GraceNotes: Holding the Space for … Reflection

#71 — March 1, 2018

Do all the good you can…

— John Wesley

Greetings, Inspired Seekers!

Where is the suffering? In a recent conversation I was reminded that this might be the most important question to ask ourselves in any situation. For, I believe, that is the beginning of all transformation. And, if we look at the world today, we are overwhelmed by the suffering, seen and unseen, that is being endured by so many friends, family members and strangers.

As we approach the time of Easter and Passover, we can see this question answered by the sacred celebrations of both Christians and Jews. All of the world's belief systems address this question of suffering but, this year, Good Friday and the first night of Passover intersect on the same day, offering a reminder of much that is common ground. Pain, suffering and the promise of new life meet on one important night.

The story of Moses seeing the suffering of the Jewish people and choosing to leave behind his life of comfort in the palace and take up the role of sacred activist is the main story of Judaism. All depends on this change of heart, mind and body as Moses moves beyond “thoughts and prayers” and into committed choices that change a nation and a people.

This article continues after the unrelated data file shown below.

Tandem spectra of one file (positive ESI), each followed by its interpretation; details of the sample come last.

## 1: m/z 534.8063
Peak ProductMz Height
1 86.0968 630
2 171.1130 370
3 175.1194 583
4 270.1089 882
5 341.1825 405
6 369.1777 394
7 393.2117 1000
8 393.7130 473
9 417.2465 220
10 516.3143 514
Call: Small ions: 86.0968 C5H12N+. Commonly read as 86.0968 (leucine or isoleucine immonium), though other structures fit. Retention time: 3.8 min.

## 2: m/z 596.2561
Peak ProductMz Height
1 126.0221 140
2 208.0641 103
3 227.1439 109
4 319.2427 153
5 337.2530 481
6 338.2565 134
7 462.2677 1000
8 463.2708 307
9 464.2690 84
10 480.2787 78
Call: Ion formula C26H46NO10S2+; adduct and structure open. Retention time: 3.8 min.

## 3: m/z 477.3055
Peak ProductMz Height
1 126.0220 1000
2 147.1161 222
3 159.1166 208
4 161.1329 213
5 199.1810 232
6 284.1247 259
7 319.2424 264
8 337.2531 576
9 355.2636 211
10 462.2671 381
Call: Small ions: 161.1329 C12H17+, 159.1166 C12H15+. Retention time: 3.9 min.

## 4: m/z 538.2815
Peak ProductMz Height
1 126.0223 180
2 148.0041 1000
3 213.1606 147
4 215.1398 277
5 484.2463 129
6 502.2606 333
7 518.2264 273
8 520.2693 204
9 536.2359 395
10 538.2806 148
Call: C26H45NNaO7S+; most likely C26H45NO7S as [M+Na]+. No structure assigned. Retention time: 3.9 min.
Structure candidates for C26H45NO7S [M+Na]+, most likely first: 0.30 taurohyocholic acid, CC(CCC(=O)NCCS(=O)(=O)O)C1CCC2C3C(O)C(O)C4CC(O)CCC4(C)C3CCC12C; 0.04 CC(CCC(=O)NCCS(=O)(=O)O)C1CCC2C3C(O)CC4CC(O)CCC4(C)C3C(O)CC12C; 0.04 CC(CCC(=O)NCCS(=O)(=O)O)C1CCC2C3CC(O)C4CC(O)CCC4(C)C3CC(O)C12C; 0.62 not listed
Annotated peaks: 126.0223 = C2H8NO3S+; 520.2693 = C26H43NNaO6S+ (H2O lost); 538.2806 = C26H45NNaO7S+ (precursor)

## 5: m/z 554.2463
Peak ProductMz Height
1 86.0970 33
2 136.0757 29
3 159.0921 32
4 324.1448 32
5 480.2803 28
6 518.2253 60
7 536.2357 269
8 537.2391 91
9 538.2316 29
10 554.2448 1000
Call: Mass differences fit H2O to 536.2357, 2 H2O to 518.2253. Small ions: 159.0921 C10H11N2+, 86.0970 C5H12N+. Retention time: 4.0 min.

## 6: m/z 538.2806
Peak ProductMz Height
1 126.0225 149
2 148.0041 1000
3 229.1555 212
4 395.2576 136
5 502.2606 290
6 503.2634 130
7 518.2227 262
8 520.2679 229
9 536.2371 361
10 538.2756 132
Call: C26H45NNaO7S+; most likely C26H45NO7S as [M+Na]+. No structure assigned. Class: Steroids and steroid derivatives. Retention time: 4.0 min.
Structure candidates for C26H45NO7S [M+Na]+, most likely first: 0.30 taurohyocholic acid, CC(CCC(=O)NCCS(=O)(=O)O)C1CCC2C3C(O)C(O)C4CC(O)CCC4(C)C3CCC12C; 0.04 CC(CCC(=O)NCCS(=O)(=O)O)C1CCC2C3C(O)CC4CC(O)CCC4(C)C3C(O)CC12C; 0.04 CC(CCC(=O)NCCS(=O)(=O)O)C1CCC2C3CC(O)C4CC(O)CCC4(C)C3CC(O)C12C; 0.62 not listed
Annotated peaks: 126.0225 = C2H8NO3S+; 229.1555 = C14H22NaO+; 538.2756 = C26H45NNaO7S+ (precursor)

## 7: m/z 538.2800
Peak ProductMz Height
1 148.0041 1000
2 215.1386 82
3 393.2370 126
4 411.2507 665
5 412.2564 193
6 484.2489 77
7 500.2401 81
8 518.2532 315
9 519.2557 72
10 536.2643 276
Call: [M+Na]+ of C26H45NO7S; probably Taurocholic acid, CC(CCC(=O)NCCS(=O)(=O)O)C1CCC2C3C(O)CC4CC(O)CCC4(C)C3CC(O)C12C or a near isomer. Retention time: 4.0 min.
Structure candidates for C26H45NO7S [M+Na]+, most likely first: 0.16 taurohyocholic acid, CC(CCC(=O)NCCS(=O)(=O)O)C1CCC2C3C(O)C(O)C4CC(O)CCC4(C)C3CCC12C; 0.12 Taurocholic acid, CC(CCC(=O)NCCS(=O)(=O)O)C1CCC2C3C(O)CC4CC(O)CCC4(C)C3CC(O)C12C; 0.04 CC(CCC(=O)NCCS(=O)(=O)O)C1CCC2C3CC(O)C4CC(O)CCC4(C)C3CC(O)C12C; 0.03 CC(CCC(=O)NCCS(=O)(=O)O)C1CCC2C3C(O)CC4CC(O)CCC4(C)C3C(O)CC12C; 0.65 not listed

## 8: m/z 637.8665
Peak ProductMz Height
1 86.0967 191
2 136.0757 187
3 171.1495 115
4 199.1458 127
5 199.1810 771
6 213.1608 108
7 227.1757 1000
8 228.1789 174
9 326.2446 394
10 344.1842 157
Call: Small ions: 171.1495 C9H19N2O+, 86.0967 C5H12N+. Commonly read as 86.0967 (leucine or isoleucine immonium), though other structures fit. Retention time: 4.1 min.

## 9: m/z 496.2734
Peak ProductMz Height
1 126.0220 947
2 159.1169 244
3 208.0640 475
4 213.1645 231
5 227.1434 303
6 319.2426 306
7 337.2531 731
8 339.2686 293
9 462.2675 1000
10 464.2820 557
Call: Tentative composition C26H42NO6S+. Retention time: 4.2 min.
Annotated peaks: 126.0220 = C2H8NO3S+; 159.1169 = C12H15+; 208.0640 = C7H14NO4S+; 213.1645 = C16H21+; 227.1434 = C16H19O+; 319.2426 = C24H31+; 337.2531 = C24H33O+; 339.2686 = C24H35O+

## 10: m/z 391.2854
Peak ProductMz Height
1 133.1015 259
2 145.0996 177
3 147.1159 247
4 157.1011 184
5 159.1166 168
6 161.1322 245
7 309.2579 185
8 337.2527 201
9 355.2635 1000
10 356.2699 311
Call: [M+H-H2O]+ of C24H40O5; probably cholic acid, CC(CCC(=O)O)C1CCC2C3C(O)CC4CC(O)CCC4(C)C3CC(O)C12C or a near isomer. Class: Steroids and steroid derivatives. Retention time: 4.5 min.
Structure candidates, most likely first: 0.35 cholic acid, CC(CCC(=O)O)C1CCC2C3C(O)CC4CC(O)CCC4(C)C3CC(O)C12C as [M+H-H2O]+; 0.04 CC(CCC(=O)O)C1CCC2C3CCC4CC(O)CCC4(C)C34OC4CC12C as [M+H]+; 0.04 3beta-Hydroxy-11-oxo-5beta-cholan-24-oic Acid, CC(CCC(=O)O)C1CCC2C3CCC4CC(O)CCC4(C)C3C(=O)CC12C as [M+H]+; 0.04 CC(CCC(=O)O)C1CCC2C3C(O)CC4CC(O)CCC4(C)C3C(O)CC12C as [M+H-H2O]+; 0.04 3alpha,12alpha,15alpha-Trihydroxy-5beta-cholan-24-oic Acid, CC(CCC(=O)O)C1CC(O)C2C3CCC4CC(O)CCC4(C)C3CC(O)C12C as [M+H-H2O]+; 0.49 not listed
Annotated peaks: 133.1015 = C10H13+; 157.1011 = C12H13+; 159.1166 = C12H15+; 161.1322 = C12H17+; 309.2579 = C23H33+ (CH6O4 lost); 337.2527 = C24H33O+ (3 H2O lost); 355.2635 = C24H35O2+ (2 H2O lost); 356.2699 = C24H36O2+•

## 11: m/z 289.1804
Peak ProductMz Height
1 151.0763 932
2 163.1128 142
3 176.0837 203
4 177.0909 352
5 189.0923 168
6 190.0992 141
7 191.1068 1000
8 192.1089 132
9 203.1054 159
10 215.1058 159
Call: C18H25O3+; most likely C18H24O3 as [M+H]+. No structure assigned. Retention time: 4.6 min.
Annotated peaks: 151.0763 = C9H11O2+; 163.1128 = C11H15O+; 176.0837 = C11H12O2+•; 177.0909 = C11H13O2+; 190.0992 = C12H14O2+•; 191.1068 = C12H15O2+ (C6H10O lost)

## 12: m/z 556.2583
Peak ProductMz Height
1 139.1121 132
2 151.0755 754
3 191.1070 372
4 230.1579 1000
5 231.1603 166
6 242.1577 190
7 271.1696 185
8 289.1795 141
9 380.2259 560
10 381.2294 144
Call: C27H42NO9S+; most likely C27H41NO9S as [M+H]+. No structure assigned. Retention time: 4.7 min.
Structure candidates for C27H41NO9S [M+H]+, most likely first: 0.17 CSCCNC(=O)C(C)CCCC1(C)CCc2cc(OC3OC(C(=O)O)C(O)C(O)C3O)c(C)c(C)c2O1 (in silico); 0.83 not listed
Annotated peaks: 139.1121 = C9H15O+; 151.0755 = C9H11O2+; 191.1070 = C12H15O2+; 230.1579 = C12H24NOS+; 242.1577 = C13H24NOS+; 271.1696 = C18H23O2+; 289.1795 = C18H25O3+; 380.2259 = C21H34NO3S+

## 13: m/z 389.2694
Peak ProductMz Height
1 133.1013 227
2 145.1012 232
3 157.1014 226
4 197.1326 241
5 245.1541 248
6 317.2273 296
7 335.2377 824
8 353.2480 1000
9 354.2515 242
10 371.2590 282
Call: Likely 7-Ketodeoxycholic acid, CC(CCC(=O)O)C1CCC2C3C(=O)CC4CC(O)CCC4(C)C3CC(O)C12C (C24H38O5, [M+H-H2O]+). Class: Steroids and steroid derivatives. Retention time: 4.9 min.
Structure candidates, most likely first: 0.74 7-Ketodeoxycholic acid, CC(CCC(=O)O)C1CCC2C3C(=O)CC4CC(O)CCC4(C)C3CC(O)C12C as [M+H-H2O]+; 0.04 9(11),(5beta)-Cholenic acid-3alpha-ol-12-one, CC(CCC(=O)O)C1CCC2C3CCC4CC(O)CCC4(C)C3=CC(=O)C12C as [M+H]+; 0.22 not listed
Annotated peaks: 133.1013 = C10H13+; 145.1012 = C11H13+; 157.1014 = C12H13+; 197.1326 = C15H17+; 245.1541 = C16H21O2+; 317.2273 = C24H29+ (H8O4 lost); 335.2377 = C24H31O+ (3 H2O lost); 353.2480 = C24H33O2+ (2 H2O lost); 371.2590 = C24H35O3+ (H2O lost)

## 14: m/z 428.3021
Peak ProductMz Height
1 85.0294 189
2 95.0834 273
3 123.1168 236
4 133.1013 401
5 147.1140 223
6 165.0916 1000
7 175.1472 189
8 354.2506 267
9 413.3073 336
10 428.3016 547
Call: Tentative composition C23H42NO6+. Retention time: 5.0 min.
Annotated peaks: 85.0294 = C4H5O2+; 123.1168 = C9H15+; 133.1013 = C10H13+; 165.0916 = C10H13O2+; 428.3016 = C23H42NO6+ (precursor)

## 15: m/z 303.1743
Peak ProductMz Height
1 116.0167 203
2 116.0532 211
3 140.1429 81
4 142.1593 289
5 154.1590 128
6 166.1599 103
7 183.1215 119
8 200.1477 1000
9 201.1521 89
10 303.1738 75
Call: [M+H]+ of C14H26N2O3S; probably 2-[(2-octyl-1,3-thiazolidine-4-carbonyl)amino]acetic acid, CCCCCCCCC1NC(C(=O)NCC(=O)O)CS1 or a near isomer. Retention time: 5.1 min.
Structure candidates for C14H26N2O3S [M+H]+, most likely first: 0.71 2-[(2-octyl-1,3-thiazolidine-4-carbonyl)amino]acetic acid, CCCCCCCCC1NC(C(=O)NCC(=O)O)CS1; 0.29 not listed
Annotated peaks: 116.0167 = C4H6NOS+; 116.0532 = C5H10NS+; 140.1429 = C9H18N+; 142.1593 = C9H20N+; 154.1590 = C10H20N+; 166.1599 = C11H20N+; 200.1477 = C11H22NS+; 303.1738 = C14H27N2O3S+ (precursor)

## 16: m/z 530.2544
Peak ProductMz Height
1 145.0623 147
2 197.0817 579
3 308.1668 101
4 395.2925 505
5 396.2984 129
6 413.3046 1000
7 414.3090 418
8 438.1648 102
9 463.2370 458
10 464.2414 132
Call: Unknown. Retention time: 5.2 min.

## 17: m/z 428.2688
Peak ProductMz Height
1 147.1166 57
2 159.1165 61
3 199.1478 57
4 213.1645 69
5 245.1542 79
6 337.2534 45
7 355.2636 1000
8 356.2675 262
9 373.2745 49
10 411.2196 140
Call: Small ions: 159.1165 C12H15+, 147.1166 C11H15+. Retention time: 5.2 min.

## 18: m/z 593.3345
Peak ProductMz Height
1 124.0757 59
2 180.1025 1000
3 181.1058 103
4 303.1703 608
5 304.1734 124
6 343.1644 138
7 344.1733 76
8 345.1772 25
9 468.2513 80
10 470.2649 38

Throughout His entire life, Jesus lives where the pain is and his life comes to a gory and painful end, drenched in suffering. This sacred life was lived outside the parameters, rules and regulations of high society and the religious hierarchy, and was, indeed, a life on the fringes. And the price paid was dear.

Both of these spiritual leaders teach us that true faith and deep spirituality free us from oppression and acceptable institutional suffering. Regardless of the source - religious, social, political or economic - oppression is oppression and the suffering it produces knows no bounds.

But rather than become overwhelmed, during this holy season let us be the ones to ask: Where is the suffering? And then, let us thoughtfully and prayerfully meet it with grace, compassion and peaceful sacred activism. Let us, as John Wesley said - “Do all the good you can, by all the means you can, in all the ways you can, in all the places you can, at all the times you can, to all the people you can, as long as ever you can.”

In that way, our life and our legacy will ease the suffering of the world with thoughts and prayers AND with mindful actions.

A blessed holy season - however you celebrate!

Grace-Fully Yours,
Reverend Deborah

Monthly Affirmation: I recognize the suffering that crosses my path and offer compassion without judgment to soften it.

The Reverend Dr. Deborah Darlington ministers to the suffering of all people of all beliefs. she can be reached at 215 260 1611 or at